Dear Music Lover,

I’m guessing that you don’t know my music.

It’s definitely not for lack of trying on my part. And if you listen to the sample tracks below, I think you’ll agree that the quality, originality, and appeal of my work are all on the highest level.

I’ve been told that I’ve never adequately defined my target audience…whatever that is. (Do audiences know when they’re being targeted?) Or worse, that I can’t stay with one thing, one style, genre, or idiom.

But who says you can’t, for example, be a high-level songwriter, composer, improviser, and…podcaster? What if all of those things are in fact different facets of one larger artistic vision?

Here, for example, is a one minute song I recorded a few years ago:



Looked out the window
There was sun in the shade
And fun where they played
The light on parade

Looked out the window
Saw kids in the garden
Life based on carbon
As sun slowly darkened

Opened the window
A hot breeze scorched my face
Opened the window
But closed the shade

This track comes from an album called, “One Human Minute,” a collection of 60 one-minute songs that I finished composing three years ago. (To date I’ve recorded about 20 of the songs.) They range in style from alternative pop to acid jazz to pseudo-classical art song.

Why One Minute Songs?

It began as a lark
As a game I guess
To see if I’d win
At solitaire chess

Those are the opening lines for song #59 in this set of 60 one-minute songs, but as I read them now I realize that they are as good a description as any for my reasoning in writing a suite of 60 very short songs. (To be precise, they’re not al all exactly one minute long—some are a bit short some a bit longer.)

The idea really did begin as a lark, sometime in 2009 when Twitter was coming to the fore. I wondered what the musical equivalent of a 140 character tweet might be? So I wrote maybe 10 or 15 songs, abandoned the project, wrote some more, abandoned some more, and so on.

The more I wrote, the more ridiculous the idea—music to tweet by—seemed. The problem was that the initial inspiration, like most initial inspirations, was a half-baked idea at best. But the idea kept gnawing at me: something was telling me I had something there that I needed to explore. Besides, I liked several of the songs.

And then, about 3 years ago, that what the project was missing was a broader dramatic structure.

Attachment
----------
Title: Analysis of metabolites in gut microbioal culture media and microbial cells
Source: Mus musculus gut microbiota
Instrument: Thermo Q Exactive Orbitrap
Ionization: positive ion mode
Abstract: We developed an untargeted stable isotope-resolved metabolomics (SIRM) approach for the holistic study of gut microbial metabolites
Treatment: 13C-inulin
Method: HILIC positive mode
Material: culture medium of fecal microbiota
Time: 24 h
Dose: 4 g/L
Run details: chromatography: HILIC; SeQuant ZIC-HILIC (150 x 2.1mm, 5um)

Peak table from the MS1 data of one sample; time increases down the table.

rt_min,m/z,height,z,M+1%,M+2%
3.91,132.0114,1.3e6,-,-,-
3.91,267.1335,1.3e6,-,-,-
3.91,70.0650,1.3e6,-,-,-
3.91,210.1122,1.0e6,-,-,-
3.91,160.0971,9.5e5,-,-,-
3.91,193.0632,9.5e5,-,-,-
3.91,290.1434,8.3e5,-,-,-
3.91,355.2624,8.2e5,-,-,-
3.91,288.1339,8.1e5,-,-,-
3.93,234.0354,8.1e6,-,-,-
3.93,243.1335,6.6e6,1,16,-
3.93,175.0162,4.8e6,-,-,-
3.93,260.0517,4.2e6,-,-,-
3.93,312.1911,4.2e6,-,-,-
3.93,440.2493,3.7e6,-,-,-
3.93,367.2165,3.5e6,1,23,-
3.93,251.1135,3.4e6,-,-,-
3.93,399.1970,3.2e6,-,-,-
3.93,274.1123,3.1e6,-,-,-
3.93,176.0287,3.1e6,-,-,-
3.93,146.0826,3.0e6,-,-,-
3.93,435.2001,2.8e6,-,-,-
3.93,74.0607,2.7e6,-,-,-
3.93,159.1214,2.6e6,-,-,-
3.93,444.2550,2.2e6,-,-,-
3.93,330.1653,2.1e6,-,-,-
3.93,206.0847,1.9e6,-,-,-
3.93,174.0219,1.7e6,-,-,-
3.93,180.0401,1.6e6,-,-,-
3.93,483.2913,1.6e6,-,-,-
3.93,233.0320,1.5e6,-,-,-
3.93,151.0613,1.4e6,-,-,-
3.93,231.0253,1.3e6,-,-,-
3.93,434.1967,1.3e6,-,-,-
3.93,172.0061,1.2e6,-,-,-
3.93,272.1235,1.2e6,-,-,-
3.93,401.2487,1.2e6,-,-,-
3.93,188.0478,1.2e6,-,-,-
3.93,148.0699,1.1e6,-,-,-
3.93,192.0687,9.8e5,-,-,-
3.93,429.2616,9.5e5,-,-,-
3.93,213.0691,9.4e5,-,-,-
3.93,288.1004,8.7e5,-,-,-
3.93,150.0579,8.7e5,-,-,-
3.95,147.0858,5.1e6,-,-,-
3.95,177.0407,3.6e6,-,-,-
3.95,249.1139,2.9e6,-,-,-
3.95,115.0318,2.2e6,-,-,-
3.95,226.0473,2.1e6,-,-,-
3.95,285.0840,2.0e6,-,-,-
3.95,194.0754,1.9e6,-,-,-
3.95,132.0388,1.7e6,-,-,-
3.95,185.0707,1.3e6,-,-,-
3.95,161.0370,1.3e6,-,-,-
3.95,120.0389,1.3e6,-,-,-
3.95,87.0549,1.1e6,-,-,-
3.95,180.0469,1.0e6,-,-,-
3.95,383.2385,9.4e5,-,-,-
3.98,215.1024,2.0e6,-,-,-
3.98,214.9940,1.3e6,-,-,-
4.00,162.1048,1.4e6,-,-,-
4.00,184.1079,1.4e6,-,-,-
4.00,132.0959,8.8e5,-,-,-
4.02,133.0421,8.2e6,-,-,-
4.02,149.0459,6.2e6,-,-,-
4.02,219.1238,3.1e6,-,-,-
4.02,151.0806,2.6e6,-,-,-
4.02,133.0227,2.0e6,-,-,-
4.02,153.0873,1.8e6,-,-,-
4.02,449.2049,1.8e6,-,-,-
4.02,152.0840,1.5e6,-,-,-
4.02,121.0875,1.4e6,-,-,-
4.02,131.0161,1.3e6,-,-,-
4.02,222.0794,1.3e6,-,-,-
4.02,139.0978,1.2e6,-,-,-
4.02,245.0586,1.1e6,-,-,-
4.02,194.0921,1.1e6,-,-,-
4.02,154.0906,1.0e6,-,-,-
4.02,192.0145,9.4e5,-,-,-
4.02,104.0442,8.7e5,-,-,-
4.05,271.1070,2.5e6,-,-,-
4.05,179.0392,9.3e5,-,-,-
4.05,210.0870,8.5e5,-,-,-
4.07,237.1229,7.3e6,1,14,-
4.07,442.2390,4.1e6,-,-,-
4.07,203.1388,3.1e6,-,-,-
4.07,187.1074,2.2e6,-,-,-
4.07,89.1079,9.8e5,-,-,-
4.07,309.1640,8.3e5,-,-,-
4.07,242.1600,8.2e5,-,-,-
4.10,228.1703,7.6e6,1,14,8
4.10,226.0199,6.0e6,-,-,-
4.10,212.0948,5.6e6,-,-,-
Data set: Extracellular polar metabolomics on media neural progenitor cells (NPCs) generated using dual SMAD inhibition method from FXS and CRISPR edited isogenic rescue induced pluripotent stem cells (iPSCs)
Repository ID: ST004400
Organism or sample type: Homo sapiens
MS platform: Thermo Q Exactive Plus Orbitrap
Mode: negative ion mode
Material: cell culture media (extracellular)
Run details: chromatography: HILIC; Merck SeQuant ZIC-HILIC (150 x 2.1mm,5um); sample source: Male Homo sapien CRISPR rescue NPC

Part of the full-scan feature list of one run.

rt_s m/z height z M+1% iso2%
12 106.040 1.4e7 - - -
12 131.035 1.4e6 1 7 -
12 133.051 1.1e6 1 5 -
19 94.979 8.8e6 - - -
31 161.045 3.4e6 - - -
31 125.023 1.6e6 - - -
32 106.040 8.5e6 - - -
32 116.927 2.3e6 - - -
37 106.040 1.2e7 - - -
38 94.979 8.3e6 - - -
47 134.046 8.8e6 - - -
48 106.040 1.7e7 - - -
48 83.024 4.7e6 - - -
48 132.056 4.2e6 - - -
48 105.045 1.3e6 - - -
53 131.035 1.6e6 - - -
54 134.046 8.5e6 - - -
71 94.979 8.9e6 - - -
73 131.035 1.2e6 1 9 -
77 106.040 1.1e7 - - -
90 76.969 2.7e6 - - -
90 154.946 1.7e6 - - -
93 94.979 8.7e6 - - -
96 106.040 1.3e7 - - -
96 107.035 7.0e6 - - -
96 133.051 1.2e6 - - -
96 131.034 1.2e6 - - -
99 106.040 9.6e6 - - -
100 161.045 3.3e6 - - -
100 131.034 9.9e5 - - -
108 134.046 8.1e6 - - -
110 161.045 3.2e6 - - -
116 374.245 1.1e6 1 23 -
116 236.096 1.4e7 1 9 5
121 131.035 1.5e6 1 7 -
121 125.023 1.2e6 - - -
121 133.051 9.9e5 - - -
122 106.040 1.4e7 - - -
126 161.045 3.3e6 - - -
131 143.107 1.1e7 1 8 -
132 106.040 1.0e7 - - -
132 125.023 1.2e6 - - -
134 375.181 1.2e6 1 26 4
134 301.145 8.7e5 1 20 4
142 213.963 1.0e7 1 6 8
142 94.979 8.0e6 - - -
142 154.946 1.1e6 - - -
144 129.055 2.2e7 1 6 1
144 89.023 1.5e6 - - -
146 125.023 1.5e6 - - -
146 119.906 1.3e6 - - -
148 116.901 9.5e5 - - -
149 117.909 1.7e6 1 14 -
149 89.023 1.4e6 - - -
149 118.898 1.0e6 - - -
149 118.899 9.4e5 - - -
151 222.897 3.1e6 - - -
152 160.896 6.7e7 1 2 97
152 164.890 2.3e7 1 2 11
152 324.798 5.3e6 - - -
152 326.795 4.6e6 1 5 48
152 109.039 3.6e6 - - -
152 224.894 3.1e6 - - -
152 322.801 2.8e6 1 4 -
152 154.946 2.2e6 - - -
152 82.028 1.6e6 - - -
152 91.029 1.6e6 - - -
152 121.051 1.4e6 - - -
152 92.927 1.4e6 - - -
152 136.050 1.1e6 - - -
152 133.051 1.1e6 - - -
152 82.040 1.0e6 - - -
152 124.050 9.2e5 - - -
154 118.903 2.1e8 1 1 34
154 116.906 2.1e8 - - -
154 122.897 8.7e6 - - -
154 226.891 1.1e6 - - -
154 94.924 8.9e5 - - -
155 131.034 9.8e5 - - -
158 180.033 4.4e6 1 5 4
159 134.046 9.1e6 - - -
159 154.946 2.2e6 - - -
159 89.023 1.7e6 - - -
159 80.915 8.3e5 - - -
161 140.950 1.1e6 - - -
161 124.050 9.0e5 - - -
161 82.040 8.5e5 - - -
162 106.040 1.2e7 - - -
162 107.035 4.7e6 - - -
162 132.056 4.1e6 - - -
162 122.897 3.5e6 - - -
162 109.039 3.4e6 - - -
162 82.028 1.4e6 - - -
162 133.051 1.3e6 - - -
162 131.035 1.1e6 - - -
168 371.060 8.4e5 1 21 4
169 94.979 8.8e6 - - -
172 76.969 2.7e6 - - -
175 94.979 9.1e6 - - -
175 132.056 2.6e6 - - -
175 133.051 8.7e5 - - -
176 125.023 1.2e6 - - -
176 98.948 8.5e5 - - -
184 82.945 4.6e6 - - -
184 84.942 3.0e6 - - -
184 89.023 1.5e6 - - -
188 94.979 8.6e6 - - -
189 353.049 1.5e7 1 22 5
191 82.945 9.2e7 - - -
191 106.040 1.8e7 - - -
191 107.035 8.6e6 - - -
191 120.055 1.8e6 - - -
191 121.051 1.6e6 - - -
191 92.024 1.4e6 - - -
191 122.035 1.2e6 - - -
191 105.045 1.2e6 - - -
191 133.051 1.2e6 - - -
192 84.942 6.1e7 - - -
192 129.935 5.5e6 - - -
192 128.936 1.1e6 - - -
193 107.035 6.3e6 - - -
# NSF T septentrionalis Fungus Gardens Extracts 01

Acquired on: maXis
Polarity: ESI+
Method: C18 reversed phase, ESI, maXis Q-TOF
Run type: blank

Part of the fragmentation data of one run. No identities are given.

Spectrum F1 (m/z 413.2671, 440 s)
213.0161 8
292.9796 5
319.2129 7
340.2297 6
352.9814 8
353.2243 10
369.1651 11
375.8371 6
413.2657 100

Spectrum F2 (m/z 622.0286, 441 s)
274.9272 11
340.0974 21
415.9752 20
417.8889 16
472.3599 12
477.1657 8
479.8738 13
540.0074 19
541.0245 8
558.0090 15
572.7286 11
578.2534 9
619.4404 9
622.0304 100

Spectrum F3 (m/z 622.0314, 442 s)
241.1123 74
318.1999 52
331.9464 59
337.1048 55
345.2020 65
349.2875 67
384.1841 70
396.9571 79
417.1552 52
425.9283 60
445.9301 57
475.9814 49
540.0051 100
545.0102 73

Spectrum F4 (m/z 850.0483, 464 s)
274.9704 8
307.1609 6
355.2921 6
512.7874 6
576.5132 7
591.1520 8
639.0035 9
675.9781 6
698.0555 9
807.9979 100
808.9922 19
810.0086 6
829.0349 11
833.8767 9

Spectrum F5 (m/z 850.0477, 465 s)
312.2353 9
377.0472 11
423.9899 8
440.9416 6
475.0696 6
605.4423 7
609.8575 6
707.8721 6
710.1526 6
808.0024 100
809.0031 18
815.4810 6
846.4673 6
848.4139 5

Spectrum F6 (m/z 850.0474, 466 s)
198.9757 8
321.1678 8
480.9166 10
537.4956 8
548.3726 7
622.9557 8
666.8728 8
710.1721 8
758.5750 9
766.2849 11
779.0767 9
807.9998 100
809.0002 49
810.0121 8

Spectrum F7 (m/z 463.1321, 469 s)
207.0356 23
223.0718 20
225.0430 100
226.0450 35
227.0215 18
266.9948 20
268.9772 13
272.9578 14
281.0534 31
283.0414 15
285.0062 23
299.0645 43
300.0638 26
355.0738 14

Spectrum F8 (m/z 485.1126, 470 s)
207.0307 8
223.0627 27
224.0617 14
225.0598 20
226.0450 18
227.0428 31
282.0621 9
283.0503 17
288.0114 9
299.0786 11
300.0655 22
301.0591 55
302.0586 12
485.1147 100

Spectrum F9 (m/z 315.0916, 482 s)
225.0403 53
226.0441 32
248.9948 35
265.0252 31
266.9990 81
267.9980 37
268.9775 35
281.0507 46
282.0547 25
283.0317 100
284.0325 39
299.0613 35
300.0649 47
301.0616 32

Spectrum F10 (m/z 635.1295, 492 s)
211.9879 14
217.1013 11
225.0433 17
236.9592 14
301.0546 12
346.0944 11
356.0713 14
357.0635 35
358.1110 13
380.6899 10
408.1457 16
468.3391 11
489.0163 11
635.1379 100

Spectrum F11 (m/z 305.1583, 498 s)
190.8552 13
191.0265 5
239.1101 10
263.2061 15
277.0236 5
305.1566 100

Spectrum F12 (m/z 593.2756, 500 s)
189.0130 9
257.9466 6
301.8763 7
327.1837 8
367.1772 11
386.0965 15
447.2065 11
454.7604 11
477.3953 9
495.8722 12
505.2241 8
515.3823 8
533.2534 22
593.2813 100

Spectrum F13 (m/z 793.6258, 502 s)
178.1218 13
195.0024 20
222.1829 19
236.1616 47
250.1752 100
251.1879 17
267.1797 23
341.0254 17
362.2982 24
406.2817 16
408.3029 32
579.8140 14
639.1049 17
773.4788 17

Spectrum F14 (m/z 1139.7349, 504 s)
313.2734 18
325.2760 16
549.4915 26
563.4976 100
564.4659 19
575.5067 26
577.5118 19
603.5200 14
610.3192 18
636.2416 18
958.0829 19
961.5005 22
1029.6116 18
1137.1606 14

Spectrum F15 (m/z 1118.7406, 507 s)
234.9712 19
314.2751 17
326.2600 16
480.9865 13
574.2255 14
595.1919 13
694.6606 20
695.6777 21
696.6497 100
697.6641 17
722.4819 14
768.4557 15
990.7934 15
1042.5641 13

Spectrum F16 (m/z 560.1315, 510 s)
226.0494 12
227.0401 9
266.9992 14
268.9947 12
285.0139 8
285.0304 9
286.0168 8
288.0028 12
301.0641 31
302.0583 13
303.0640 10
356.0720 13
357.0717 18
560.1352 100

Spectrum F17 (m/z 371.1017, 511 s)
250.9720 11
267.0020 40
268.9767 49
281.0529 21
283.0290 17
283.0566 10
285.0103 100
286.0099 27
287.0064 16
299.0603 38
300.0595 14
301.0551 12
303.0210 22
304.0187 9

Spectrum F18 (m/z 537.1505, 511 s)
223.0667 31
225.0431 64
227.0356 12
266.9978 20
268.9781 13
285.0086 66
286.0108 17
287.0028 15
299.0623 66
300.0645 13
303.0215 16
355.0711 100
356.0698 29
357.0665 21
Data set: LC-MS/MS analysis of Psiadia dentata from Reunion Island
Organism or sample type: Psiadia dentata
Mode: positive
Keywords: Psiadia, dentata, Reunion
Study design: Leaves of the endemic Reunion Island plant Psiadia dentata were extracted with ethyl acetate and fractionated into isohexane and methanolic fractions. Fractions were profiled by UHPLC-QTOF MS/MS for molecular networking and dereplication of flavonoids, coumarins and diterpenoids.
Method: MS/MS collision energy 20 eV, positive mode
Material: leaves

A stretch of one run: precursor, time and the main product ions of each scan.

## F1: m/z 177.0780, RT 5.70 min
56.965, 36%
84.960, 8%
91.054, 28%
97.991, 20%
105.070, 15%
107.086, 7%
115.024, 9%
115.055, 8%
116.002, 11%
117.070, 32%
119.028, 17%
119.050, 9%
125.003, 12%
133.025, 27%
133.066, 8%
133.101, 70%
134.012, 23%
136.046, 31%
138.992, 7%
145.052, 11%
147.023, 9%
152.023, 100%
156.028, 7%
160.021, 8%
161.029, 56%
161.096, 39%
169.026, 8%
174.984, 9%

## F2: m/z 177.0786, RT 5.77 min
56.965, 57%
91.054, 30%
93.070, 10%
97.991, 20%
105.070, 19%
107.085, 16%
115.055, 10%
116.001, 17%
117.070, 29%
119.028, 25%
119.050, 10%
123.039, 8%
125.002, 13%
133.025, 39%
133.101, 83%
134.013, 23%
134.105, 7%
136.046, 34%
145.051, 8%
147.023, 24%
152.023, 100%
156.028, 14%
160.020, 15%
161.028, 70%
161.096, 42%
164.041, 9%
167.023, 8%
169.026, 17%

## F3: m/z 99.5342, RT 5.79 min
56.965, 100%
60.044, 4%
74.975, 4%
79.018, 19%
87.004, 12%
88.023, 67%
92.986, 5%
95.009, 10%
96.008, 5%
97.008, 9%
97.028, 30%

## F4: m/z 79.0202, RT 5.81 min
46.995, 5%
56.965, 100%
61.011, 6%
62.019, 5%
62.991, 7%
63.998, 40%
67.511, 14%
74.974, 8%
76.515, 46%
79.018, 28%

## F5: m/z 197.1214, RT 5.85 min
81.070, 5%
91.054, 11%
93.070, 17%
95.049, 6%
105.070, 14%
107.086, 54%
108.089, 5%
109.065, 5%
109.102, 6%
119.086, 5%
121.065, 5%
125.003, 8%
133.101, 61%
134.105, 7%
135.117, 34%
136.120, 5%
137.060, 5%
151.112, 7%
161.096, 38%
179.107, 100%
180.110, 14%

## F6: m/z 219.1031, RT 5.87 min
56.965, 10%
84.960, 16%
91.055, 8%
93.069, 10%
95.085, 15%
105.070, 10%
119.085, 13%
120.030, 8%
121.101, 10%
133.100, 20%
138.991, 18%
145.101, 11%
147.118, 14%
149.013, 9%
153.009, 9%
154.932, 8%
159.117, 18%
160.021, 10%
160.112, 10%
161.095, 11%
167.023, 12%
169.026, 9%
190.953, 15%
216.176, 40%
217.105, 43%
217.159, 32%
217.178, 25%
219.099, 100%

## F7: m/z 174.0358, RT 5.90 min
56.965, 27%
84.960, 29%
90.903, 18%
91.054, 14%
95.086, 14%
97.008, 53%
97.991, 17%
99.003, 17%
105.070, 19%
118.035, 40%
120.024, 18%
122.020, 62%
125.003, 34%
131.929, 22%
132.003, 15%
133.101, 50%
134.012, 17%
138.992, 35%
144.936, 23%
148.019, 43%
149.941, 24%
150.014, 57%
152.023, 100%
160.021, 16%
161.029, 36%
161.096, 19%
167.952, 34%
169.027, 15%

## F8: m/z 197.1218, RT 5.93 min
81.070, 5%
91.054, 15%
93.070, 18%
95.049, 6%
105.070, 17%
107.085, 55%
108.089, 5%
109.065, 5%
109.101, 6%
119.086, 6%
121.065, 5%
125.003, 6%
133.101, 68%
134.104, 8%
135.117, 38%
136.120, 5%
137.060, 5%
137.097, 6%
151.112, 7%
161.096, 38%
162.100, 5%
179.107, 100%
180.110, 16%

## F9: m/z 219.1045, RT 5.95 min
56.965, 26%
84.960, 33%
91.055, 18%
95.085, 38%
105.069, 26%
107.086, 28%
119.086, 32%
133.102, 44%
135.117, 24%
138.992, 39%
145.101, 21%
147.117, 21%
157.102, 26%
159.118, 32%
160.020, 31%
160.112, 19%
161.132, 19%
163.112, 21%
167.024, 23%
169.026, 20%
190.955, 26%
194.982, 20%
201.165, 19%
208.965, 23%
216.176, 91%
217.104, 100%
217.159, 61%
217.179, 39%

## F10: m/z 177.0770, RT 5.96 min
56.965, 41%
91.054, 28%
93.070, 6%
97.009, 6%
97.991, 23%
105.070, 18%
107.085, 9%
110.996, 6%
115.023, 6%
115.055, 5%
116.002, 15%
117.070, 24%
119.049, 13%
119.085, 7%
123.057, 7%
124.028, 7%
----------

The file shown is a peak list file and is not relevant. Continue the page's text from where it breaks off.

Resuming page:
And here’s another facet, in the form of some solo piano music I composed 25 years ago.

These are the first two Preludes in a set of twelve I composed for solo piano in the early 1990s. They are modeled somewhat after Chopin’s 24 but draw heavily on my jazz/blues roots.

Completely different? Yes, but based on the same fundamental approach to music. Before I explain what that is, here’s a very recent piano improvisation.

This track comes for a recent album called, Breaking Glass: Maximal Reflections on Minimalism. The album itself grew out of a recent episode of my podcast, Improvisations on the Ledge.

And it is in my podcast where I delve into not only how all of these disparate musical tentacles are connected, but why they must be. A composer who can’t write a song, a real melody, is ultimately moving notes around because the composition will have no narrative, no throughline, no story.

Similarly, a songwriter who fails to delve into the more advanced techniques of composition cuts herself off from full expressive capabilities of the musical art—what I call the sound of math moving through time.

As a composer-songwriter-pianist-vocalist, I try to embrace that ethos.

Here’s the podcast episode, “Maximal Minimalism,”  that generated the Breaking Glass album. In it, I talk about my not-very complex relationship with minimalism, Philip Glass in particular. I address the issue that is at the heart of my problem with minimalism (even if there are things I’ve taken from it): the lack of real melody, real song, makes it feel too much like a mathematical game.

I’d like to leave you (for now) with a composition from 20 years ago that brings these ideas together. Or tries to. It’s an ongoing struggle…

This comes from a work I wrote in 1999, “Kabbalah Blues/Quantum Funk.” This piece, called “wonderfully accessible” combines many elements of my compositional and improvisational style. It’s long, but it embraces many facets of my musical vision: songfulness, improvisation, large-scale compositional structure.

Thank you for taking the time to listen to my music.


Peter Saltzman